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Fun with oscillosopes: ATMega32u4 QMK keyboard part 1

I finally bought a Rigol DS1054Z (hacked to 100 MHz bandwidth) and today I am poking around my handwired tenkeyless keyboard.

Keyboard: The keyboard uses an Arduino Pro Micro ripoff, two 74hc595 shift registers + a couple of bare pins to scan the matrix. The wiring and coding is described in detail in this post.

I connected four probes from the scope to the keyboard’s column 15, 16, 17 and 18. 15-17 are driven by the shift register, column 18 is driven directly by the 32u4 IO:

Column scanning. The voltage ranges are the same, the channels have been offset for clarity.

The wave has a period of 882 us meaning that the actual poll rate is not exactly 1 KHz, but close enough. The interesting part is the difference between the two direct IO and the shift register. The duty cycle on the directly driven pin seems to be twice that of the shift register. Let’s investigate!

Looking at the scanning code we have the following loop:

for (uint8_t col = 0; col < MATRIX_COLS; col++) {
    select_col(col);

    _delay_us(3);
    uint8_t rows = read_rows();
    for (uint8_t row = 0; row < MATRIX_ROWS; row++) {
        // Read rows
    }
}

// Debouncing code here. 

The debouncing code only runs if a key is pressed so it’s not really relevant for our test. The select_col method however is. This sets the relevant pins high according to which column we are scanning in the loop. Let’s take a look:

static void select_col(uint8_t col) {
    if (col < 16) {
        writePinLow(COL_SEVENTEEN);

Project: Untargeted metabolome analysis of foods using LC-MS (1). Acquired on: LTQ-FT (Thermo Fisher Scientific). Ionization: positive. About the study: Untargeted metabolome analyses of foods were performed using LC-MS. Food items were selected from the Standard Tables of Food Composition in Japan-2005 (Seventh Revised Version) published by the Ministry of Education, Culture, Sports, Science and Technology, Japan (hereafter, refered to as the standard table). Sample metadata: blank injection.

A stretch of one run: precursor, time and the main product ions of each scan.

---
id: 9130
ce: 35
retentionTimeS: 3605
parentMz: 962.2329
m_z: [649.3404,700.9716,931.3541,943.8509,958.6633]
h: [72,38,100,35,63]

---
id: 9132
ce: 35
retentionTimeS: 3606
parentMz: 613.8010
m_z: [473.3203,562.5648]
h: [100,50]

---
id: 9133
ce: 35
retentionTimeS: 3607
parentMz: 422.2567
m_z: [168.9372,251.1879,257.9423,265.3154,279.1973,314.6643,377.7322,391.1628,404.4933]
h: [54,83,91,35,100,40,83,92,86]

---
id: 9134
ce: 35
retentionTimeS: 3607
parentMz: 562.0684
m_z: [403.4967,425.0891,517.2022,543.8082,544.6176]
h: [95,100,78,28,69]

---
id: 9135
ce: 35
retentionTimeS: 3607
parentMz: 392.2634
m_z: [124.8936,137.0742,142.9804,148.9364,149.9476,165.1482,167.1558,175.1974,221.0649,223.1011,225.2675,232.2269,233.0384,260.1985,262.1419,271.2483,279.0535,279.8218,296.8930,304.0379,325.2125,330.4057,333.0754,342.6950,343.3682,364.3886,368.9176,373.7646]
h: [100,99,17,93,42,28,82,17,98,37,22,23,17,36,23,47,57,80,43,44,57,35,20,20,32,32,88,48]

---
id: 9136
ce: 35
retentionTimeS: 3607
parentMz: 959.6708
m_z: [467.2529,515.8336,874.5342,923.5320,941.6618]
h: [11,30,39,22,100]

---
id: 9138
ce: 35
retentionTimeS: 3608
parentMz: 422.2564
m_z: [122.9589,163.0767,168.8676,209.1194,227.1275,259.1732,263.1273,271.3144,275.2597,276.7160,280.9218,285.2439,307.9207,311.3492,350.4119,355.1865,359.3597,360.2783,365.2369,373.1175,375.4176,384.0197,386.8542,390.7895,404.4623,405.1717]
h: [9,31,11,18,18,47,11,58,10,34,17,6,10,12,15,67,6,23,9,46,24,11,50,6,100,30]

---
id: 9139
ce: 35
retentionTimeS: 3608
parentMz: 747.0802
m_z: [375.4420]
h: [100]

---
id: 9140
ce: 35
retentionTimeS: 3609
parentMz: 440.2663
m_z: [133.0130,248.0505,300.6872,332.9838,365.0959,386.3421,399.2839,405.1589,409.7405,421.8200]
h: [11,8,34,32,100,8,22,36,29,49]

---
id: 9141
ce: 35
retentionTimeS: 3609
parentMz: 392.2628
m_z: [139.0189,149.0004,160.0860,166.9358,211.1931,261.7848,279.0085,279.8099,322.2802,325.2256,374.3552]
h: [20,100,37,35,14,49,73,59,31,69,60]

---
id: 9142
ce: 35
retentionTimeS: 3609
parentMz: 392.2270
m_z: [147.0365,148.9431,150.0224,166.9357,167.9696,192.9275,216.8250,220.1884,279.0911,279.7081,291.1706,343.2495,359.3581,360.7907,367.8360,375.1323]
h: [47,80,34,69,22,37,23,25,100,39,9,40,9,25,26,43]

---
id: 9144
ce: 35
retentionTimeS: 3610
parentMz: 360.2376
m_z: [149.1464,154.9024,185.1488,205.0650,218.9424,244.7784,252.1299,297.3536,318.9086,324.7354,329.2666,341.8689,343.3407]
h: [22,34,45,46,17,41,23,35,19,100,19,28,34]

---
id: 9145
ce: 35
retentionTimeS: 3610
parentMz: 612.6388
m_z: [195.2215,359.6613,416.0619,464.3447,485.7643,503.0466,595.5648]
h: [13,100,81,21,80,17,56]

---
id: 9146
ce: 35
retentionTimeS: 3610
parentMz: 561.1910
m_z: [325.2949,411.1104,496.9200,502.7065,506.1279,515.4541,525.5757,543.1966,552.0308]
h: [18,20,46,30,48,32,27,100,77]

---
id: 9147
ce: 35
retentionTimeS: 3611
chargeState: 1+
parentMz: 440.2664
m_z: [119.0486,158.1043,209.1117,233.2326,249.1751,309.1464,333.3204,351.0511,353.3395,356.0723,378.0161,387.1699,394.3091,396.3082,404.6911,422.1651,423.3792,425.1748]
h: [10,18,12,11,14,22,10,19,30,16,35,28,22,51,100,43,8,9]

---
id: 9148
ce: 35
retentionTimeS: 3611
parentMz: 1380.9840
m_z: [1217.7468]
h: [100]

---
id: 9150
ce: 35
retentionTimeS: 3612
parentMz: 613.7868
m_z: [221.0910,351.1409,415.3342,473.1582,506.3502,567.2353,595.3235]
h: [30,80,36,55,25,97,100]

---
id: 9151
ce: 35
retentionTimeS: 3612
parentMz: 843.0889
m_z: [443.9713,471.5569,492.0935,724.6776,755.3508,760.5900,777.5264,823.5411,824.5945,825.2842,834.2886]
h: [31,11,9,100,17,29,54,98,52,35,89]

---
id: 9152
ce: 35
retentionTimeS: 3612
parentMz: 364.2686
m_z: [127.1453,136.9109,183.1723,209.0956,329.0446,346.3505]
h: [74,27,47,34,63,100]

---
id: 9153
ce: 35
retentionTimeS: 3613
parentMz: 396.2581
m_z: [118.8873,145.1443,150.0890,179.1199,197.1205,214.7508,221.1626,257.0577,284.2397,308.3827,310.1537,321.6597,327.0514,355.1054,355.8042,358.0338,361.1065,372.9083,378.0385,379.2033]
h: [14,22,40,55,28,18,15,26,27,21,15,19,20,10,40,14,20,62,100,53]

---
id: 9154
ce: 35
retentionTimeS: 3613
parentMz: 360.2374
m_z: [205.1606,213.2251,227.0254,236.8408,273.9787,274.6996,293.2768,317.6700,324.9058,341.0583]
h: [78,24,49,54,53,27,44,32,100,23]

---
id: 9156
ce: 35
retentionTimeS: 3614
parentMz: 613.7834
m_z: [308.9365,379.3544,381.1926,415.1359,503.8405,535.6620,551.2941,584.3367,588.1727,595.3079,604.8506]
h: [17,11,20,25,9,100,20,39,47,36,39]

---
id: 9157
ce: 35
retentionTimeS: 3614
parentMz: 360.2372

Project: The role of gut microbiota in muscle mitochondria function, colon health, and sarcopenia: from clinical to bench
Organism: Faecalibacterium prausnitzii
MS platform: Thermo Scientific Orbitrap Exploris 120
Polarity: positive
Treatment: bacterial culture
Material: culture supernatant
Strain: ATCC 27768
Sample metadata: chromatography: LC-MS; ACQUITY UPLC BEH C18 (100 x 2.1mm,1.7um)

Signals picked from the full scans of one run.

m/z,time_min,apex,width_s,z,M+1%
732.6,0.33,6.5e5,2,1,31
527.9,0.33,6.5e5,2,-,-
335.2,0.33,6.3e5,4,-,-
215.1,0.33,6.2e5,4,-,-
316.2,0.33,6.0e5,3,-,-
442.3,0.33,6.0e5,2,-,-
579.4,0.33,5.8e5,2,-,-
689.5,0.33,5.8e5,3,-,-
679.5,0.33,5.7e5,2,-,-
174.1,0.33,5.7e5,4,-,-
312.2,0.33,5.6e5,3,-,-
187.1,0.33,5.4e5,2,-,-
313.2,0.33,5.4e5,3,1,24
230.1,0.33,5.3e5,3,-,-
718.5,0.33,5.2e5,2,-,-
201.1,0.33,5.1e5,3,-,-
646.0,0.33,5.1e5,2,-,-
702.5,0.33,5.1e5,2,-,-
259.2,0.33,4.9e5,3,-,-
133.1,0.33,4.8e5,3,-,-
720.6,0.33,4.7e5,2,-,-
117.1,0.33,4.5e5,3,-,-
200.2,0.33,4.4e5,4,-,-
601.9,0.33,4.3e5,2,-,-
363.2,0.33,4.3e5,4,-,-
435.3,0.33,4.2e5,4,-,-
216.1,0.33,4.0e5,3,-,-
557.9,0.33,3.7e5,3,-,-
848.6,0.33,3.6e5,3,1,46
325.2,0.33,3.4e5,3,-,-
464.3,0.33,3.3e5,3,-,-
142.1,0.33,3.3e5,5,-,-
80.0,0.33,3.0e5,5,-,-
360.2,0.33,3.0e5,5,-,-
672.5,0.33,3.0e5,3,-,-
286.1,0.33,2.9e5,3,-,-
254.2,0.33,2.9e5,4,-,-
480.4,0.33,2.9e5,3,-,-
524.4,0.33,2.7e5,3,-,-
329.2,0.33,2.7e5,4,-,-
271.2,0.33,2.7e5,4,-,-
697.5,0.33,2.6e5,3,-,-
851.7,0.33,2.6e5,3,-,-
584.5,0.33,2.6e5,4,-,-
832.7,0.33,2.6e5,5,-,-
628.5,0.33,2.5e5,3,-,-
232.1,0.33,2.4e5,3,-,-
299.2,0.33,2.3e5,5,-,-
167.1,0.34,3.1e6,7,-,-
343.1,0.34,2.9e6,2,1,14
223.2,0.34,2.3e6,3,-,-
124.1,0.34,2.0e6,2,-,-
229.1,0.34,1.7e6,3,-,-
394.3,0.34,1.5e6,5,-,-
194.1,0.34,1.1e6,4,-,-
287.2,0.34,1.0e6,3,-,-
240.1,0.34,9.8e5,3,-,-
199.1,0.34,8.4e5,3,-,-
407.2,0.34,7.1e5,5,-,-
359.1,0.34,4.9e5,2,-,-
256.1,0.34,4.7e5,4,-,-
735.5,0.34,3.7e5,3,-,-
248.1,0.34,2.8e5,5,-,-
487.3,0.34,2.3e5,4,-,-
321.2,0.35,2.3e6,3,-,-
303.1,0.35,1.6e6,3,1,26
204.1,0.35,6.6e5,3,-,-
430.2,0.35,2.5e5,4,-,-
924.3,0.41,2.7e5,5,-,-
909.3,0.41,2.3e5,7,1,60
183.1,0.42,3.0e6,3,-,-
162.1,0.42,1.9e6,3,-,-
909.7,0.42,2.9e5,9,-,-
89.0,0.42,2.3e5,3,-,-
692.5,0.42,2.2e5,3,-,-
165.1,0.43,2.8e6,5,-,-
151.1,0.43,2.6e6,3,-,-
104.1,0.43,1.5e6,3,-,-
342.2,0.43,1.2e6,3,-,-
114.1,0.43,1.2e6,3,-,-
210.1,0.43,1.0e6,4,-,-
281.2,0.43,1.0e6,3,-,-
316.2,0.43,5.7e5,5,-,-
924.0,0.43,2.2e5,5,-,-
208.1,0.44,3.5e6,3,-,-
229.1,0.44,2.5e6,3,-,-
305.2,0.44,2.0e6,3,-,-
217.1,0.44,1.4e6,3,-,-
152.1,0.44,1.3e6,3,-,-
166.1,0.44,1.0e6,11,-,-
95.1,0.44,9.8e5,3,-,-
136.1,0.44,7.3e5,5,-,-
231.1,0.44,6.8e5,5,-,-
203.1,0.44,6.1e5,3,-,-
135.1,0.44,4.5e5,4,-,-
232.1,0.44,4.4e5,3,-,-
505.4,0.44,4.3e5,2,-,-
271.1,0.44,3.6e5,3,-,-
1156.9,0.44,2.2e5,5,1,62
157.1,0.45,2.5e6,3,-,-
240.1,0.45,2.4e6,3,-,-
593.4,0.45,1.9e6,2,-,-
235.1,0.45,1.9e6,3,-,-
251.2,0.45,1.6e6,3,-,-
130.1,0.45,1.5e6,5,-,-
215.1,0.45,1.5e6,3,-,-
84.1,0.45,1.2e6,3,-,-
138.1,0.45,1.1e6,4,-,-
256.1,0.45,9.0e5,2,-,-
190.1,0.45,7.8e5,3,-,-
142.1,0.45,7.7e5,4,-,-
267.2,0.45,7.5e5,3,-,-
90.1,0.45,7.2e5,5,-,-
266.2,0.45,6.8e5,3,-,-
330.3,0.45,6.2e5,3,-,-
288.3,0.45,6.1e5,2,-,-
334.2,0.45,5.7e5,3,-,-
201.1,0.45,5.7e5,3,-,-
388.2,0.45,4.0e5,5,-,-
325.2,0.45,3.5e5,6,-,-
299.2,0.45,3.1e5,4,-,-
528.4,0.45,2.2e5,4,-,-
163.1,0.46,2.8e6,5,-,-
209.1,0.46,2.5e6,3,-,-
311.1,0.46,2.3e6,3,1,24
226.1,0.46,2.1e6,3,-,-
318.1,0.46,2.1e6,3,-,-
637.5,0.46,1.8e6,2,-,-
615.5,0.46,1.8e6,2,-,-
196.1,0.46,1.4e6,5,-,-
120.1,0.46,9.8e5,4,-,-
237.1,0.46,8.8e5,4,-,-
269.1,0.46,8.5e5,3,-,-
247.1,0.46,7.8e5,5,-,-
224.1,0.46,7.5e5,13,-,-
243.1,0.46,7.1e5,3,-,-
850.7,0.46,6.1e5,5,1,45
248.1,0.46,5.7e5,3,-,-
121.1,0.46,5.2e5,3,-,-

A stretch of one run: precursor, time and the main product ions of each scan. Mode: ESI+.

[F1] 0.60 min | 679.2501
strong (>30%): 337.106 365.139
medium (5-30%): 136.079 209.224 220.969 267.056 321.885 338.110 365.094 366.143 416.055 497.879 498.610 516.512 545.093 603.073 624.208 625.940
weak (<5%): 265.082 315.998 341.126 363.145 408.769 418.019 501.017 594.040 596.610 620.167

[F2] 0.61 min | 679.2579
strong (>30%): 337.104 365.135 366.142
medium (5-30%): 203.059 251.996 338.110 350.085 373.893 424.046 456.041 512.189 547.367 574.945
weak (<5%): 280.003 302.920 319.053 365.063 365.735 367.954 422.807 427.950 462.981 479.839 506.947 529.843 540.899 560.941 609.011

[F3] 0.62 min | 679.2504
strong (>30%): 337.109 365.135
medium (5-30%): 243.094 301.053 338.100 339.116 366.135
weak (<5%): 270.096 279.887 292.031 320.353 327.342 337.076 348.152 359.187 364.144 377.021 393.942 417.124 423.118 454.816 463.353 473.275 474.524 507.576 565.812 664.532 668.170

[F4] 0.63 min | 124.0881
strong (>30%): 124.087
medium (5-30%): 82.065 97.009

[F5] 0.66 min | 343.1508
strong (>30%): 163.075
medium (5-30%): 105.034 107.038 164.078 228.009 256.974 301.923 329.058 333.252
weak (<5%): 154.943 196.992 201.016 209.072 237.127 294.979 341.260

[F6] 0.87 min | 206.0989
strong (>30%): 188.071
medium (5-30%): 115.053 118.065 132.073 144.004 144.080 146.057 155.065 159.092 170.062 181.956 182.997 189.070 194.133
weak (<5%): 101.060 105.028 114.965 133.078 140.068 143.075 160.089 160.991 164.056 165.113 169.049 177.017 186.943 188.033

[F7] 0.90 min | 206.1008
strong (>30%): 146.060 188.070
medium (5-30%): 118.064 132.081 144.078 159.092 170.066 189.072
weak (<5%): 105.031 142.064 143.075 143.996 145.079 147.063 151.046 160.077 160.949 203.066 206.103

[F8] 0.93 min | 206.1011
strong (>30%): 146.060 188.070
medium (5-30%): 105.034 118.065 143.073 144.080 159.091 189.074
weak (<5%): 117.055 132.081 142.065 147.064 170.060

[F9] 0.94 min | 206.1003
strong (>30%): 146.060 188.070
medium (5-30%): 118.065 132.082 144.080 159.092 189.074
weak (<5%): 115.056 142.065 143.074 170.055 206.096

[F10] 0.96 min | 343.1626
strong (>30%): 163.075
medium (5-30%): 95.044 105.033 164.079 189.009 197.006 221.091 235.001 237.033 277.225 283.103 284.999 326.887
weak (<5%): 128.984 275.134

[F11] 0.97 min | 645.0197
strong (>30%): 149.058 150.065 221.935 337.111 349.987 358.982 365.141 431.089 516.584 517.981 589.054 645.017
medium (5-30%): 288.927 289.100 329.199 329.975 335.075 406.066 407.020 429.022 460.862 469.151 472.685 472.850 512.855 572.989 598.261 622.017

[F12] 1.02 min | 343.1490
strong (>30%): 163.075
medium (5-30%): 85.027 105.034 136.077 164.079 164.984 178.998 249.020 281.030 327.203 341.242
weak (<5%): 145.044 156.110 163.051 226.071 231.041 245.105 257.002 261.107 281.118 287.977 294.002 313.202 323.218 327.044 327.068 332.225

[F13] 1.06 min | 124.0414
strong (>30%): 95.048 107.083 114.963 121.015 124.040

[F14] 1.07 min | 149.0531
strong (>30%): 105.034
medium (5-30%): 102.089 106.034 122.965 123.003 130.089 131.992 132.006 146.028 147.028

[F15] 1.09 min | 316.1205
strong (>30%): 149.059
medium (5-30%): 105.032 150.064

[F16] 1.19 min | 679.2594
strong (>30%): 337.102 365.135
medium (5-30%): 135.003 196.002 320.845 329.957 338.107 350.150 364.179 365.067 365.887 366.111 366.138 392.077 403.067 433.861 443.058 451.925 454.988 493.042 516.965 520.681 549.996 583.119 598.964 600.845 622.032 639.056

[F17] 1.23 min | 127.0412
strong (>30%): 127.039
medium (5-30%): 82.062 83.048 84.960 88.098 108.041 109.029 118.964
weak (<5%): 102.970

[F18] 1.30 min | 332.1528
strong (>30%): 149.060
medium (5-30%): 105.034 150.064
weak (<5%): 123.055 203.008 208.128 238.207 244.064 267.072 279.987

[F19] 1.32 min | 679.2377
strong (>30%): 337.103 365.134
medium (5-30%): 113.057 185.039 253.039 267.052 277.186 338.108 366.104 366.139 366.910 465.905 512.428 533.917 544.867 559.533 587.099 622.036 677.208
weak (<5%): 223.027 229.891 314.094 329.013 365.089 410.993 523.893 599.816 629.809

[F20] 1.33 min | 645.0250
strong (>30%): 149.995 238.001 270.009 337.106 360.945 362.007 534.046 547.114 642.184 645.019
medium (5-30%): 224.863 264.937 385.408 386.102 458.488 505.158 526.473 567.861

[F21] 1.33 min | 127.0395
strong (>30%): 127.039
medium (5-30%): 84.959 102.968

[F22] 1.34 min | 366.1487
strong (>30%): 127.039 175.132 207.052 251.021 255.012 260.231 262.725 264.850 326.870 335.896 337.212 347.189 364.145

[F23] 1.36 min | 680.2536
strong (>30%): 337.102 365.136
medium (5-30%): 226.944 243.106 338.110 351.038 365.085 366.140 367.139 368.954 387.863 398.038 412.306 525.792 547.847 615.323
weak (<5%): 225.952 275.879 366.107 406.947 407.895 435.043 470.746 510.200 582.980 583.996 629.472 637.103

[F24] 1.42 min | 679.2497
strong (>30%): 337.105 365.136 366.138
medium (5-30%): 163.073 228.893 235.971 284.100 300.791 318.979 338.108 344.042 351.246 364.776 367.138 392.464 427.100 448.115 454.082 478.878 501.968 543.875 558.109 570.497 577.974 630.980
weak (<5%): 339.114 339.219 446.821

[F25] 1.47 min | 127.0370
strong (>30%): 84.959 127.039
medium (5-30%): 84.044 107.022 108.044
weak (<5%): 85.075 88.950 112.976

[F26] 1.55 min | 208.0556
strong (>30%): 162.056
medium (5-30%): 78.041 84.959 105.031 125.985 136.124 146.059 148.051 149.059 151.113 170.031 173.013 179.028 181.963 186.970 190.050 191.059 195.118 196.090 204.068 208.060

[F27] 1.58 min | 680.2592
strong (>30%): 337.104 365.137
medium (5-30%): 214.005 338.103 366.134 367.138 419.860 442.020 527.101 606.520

shift_out(col_values[col]);
    } else {
        shift_out(0);
        writePinHigh(COL_SEVENTEEN);
    }
}

For each column we write stuff out to the shift register. If and only if col == 16 we set the seventeenth pin high. So what’s causing this weird difference and does it mean the scanning code behaves differently when a key on column 17 is pressed? Let’s comment out a bunch of code! We remove all the code that reads the rows and all the debouncing code. The method now looks like this:

for (uint8_t col = 0; col < MATRIX_COLS; col++) {
    select_col(col);

    _delay_us(3);
    /* rest of code commented out */
}

// Debouncing code commented out. 

And… the waveform is a little different. The polling frequency increased around 2x to approx 2.5 KHz. We still see a now much longer duty cycle on colum 17:

Column scanning with most of the code commented out.

Let’s take another look at the select_col method. When scanning columns 1 to 16 the shift register is invoked and two bytes are shifted out. When we hit the col = 16 we shift out two zero bytes and the shift register pins are set to low. We only set the column 17 pin to low when we select colum 1 again! So the pin is high throughout the rest of matrix_scan method, until the next inovcation of the method and we scan the first column. Let’s fix it byadding a writePinLow(COL_SEVENTEEN); after the column scan loop and in the select_column method we remove the same line:

Column scanning where the columns have mostly the same duty cycle.

Conclusion

The longer duty cycle has no impact on the speed or consistency of the matrix scan since the state of the column 17 is irrelevant outside of the for-loop reading the rows. The pin being high could be considered a minor bug, but in practice it’s not a big deal. This was a very fun exercise and a nice introduction to my new scope. It’s facinating to see code you’ve written manifest itself as physical waveforms on a screen. If you look closely at the yellow wave above you can see some 16khz noise. I might want to look into that :)

Thanks for reading if you made it this far. Happy hacking.

/J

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